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5 Quantum Beam Science Research

Quantum Beam Science and Technology Researches and Research Sites
-R&D Using Quantum Beam Facilities and Fundamental Technologies-

Fig.5-1 Annular-ring coupled structure (ACS) cavities installed at the downstream of Linac

Fig.5-1 Annular-ring coupled structure (ACS) cavities installed at the downstream of Linac

Fig.5-2 Large-area uniform irradiation field measured with a radiochromic film

Fig.5-2 Large-area uniform irradiation field measured with a radiochromic film

Using (a) the multi-pole magnet system, Ar beams of 520 MeV and 385 MeV are formed into (b) a rectangle and (c) a ribbon. The shaded areas show beam intensity distribution. The uniformity of (b) and (c) is ±7% and 10%, respectively.

Fig.5-3 JAEA Kansai Advanced Relativistic ENgineering (J-KAREN) laser system

Fig.5-3 JAEA Kansai Advanced Relativistic ENgineering (J-KAREN) laser system

Fig.5-4 Quantum beam facilities and research system for quantum beam science and technology in JAEA

This Picture(389KB)

Fig.5-4 Quantum beam facilities and research system for quantum beam science and technology in JAEA

Fig.5-5 Characteristics of quantum beams

Fig.5-5 Characteristics of quantum beams

“Quantum beam” is a generic term for neutron beams, ion beams, electron beams, high-intensity lasers, and synchrotron X-rays, which are generated from accelerators, high-intensity laser facilities, and research reactors. Recently, “quantum beam technology” has been extensively developed, with the most advanced manufacturing and observations being conducted using highly controlled quantum beams.

There are several large quantum beam facilities such as J-PARC, TIARA, J-KAREN, SPring-8 beamlines, and JRR-3 in JAEA. We have generated numerous results from these facilities. In this chapter, we introduce representative research results on “quantum beam” science and technology.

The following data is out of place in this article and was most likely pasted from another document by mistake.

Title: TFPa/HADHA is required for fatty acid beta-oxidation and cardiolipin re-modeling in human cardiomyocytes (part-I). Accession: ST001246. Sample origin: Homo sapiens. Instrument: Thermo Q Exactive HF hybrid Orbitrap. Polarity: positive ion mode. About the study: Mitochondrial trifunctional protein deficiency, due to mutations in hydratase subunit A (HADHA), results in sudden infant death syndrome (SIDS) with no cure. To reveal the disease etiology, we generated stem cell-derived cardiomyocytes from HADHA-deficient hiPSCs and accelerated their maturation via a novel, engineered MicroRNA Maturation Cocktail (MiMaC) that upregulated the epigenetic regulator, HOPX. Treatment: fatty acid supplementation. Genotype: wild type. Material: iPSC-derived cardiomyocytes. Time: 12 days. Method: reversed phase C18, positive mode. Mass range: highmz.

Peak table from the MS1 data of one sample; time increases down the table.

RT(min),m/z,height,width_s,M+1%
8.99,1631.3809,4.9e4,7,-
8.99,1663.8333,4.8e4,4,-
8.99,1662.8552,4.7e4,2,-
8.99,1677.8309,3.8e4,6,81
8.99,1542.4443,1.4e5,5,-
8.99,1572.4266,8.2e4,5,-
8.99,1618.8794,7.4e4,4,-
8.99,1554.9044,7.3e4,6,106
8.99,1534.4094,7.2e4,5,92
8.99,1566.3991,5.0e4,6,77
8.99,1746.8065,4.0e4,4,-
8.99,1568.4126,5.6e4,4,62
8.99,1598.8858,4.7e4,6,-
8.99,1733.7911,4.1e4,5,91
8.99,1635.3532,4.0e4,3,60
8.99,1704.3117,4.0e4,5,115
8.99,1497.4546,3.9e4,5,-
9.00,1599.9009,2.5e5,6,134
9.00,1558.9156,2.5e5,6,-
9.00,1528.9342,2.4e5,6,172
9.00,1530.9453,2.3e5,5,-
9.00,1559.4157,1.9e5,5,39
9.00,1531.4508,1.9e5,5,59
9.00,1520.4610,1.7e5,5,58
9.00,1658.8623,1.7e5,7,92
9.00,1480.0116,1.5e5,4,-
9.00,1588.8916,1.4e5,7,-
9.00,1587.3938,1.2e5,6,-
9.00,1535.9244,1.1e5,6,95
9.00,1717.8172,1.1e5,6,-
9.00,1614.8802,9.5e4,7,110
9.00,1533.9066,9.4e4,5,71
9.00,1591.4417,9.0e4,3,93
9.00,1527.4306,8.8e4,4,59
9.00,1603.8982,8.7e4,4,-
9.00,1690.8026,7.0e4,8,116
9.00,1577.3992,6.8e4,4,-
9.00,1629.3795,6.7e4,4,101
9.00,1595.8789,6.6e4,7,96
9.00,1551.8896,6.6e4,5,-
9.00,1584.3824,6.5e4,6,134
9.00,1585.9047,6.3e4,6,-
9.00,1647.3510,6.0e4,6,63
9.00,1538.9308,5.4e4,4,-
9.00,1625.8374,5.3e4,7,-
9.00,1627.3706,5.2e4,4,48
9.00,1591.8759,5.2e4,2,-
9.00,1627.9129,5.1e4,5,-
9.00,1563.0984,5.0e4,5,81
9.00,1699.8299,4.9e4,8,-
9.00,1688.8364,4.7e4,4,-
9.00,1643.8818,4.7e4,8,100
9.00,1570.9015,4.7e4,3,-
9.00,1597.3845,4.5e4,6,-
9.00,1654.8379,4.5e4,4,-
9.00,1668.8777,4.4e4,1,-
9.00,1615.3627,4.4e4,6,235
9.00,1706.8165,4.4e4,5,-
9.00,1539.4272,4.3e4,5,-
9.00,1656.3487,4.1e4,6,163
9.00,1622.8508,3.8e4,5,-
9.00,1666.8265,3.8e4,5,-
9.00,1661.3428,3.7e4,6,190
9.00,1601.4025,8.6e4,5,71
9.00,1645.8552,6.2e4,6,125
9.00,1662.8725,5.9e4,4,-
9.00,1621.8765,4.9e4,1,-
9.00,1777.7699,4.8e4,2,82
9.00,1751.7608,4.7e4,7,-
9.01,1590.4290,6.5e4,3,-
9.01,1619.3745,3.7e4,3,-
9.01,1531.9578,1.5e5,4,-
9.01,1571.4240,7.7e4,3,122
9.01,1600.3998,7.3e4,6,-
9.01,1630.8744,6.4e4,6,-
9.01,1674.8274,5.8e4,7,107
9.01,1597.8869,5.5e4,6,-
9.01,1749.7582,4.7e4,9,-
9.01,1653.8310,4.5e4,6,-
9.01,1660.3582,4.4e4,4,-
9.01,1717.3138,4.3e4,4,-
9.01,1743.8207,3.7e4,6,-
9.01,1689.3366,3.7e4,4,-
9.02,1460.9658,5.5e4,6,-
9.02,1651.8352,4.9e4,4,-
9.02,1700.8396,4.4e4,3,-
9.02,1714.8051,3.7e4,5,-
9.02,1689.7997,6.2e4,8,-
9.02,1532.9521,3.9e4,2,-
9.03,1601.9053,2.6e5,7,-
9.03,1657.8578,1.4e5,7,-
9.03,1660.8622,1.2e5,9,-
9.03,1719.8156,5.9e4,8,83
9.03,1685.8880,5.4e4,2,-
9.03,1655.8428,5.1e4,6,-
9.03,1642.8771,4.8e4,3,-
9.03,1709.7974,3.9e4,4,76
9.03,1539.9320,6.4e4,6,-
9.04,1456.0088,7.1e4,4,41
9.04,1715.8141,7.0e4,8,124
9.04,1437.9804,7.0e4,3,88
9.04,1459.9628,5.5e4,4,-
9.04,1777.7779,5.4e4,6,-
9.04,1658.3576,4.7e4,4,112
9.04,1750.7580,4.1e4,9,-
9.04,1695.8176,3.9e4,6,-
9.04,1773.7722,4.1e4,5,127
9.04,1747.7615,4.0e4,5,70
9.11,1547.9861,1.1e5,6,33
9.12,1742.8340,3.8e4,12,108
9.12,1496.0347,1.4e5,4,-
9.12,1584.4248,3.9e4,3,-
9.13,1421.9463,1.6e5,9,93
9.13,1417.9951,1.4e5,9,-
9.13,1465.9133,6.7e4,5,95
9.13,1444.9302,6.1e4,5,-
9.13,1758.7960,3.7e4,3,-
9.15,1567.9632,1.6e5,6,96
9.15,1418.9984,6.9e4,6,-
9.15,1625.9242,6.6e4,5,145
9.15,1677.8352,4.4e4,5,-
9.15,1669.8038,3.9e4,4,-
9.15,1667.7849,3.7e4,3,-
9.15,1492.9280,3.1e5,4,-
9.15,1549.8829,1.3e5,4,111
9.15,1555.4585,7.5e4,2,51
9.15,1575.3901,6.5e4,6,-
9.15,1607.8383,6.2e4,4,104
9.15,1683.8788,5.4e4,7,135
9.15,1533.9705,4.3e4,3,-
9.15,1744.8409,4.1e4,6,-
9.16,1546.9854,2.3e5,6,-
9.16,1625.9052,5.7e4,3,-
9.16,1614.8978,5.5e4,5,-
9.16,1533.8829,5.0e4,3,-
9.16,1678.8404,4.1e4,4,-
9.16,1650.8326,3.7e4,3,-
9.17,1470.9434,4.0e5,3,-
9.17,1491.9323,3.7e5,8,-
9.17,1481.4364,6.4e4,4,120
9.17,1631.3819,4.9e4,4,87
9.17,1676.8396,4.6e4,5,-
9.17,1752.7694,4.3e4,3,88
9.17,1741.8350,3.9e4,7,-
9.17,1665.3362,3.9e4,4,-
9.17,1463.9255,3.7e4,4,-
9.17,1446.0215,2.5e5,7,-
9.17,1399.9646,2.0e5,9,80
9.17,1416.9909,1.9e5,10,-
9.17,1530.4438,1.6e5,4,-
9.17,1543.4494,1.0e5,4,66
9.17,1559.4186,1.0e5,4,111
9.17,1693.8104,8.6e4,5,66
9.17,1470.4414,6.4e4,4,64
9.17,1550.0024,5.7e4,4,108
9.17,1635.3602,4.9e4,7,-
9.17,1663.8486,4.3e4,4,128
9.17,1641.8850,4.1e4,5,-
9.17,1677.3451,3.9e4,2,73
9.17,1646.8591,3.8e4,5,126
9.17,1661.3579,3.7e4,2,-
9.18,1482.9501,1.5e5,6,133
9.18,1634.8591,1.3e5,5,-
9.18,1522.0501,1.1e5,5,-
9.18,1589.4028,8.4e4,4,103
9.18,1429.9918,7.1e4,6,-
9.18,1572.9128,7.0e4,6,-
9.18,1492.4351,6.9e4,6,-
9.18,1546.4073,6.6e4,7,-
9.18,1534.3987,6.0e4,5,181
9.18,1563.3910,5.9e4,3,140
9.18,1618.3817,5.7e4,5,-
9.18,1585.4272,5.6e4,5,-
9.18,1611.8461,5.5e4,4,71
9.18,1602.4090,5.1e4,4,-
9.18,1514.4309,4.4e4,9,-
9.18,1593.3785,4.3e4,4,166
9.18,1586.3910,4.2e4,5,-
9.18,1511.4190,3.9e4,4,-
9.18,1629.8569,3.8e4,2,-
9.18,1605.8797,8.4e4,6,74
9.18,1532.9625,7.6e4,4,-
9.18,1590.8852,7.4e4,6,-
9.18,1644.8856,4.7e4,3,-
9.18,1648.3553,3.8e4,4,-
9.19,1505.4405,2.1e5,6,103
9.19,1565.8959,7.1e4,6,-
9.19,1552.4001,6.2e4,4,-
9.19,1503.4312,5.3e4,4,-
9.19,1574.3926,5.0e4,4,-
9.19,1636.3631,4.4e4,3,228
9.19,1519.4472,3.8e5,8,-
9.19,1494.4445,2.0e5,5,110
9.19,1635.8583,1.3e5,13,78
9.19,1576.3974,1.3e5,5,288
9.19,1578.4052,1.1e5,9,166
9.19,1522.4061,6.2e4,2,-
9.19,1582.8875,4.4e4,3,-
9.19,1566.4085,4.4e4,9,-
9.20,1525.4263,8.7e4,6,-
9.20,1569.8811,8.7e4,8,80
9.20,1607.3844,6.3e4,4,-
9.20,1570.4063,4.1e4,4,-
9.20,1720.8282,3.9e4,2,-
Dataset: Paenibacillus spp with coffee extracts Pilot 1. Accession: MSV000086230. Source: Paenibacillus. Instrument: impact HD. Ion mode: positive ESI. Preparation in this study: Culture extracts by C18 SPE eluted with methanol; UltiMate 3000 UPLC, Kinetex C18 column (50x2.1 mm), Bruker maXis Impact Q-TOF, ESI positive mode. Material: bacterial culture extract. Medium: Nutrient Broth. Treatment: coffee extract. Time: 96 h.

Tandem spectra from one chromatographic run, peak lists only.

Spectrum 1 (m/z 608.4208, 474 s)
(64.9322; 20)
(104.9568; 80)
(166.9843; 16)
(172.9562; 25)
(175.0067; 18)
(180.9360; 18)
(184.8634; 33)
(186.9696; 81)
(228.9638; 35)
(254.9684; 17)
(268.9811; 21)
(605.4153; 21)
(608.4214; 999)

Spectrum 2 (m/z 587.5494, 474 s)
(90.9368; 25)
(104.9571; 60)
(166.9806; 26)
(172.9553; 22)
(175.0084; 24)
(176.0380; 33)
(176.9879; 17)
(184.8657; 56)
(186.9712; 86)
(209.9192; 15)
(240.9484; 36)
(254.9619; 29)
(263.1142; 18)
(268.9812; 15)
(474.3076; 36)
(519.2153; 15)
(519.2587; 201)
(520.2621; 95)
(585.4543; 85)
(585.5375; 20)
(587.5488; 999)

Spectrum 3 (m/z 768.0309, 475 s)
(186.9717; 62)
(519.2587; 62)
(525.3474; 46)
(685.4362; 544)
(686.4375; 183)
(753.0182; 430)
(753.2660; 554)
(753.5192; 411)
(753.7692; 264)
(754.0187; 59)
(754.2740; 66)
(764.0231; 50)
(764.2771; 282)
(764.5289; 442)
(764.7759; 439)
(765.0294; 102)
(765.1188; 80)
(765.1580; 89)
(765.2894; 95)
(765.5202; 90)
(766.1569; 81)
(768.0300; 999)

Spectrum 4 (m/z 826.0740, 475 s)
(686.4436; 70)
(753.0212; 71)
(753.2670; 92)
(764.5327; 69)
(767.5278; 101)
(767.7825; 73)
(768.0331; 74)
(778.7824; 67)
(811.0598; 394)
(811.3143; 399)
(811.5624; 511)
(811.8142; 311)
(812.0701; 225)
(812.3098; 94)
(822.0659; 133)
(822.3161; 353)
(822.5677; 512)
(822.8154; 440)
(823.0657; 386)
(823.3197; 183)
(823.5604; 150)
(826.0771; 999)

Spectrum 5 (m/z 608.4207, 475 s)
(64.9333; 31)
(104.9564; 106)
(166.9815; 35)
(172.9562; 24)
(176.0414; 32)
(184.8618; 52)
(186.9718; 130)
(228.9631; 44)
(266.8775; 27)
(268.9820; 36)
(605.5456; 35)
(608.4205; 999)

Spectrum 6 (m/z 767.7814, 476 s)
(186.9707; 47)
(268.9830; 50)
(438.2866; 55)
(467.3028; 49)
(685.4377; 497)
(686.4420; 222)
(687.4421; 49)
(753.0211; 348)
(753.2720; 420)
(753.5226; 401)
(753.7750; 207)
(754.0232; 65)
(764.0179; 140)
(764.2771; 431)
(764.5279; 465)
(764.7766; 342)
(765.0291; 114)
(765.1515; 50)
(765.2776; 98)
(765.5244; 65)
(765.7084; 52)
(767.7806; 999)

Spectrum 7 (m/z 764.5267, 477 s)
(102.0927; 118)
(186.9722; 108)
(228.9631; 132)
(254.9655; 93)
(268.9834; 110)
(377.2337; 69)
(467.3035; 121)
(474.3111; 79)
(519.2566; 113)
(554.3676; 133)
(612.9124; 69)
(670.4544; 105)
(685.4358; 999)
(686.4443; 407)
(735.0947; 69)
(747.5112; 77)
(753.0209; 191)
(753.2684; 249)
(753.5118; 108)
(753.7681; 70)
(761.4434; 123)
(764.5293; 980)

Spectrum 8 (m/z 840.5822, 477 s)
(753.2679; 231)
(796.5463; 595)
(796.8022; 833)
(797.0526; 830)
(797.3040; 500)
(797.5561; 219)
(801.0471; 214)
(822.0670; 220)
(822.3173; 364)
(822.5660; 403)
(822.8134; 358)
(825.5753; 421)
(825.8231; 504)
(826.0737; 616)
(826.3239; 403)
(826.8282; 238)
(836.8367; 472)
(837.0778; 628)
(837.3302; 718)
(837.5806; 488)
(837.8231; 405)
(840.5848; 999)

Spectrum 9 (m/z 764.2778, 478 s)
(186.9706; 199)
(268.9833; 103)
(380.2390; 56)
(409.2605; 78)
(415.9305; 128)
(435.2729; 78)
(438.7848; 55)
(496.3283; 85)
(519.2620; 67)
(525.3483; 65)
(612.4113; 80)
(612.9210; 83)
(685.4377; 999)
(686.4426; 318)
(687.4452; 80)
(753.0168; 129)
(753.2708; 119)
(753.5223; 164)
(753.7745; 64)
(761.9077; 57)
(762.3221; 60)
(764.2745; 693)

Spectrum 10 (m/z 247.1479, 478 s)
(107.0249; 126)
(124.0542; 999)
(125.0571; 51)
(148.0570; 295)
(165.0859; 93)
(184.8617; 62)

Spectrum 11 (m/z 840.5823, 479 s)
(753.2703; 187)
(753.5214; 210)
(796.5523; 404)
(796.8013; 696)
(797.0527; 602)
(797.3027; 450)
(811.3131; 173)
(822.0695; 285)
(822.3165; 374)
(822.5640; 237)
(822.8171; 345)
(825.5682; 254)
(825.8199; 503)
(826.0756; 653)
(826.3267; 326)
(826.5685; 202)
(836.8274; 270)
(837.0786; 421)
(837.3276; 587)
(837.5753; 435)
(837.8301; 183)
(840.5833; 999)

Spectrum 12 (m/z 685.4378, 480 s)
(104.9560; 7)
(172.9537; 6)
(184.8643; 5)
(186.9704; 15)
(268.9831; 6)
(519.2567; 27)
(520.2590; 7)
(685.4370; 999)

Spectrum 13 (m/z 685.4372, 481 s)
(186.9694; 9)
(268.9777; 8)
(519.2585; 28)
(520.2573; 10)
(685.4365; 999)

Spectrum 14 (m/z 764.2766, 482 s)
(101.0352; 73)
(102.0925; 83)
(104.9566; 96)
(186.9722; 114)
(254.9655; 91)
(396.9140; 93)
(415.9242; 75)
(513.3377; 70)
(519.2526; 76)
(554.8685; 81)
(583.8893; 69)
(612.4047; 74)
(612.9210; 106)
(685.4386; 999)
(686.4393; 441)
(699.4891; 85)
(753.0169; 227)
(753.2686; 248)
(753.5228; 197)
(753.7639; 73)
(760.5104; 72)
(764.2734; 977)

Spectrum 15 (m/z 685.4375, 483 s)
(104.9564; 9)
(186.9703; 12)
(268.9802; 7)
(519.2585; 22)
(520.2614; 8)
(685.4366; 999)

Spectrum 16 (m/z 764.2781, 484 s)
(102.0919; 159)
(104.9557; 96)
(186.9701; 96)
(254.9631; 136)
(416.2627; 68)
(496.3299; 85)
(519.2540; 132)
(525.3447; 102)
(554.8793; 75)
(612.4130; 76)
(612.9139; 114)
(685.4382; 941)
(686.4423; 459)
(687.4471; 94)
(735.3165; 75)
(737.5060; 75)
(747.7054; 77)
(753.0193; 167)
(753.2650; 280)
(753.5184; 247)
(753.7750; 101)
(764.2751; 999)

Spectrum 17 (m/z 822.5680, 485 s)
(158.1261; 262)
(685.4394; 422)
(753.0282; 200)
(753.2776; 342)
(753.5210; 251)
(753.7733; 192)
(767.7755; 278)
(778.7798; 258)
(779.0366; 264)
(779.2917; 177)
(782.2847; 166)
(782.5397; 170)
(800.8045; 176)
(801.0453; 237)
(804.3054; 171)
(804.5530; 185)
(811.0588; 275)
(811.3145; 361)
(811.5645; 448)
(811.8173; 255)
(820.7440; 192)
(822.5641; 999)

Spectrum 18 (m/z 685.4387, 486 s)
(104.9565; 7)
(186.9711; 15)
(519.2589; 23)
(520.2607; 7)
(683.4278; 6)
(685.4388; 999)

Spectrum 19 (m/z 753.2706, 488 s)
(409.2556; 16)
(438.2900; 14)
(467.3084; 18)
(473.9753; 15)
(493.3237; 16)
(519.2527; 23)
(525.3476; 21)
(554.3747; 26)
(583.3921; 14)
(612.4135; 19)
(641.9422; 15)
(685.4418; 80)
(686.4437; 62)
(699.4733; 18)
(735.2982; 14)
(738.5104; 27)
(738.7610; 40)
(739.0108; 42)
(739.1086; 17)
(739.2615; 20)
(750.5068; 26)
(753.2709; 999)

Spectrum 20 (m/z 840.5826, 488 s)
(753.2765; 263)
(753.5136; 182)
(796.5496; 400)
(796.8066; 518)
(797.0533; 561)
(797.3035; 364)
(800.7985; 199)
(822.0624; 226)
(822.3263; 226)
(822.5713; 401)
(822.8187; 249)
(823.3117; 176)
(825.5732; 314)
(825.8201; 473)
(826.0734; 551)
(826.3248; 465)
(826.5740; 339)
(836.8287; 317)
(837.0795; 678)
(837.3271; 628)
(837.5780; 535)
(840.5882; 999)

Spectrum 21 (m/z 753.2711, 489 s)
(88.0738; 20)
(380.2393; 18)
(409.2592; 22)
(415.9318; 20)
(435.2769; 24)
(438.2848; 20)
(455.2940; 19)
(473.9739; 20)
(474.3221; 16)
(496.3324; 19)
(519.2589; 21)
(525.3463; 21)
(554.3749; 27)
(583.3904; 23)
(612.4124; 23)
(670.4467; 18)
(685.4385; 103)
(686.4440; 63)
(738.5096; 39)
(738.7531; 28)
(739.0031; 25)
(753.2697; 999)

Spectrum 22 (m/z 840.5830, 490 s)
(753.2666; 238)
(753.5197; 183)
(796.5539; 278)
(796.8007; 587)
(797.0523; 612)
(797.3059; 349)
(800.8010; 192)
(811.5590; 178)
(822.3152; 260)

Development of Beam Technologies for Quantum Beam Facilities

Technological Development at J-PARC

J-PARC comprises a series of three proton accelerators-Linac, 3 GeV synchrotron (RCS), and 50 GeV synchrotron-and three experimental facilities. The facilities include the Materials and Life Science Experimental Facility (MLF), which provides neutron and/or muon beams for a wide range of studies, the Hadron Experimental Facility for nuclear and particle physics experiments using particles such as K-mesons, and the Neutrino Experimental Facility for the T2K experiment of particle physics using neutrinos. All these experimental facilities are open to users from across the globe.

In the fiscal year (FY) 2013, there were significant advances at Linac and RCS toward the upgrade of the beam power to 1 MW. Annular-ring coupled structure (ACS) cavities (Fig.5-1), developed in J-PARC, were installed to upgrade the acceleration energy from 181 MeV to 400 MeV at the downstream of Linac. The newly installed ACS section is shown to have the following features. The accelerating beams are very efficient and suppress the transverse accelerating field caused by the axial symmetry of an ACS. At the RCS, by virtue of the newly developed beam tuning techniques, the beam losses can be reduced to an acceptable level not only at the injection point but also in the acceleration section.

Consequently, we successfully delivered a 532 kW beam to the neutron source of MLF, the highest power thus far reported. A test operation with a 1 MW beam was scheduled for October 2014.

Users at MLF conducted experiments at 18 neutron and 2 muon beamlines with a proton beam power of 300 kW over 4 run cycles. The number of submitted proposals was 533, approximately the number submitted in FY 2012. This chapter presents the outcomes from MLF (Topics 5-13, 5-14) and RCS (Topics 5-15, 5-16).


Technological Development at TIARA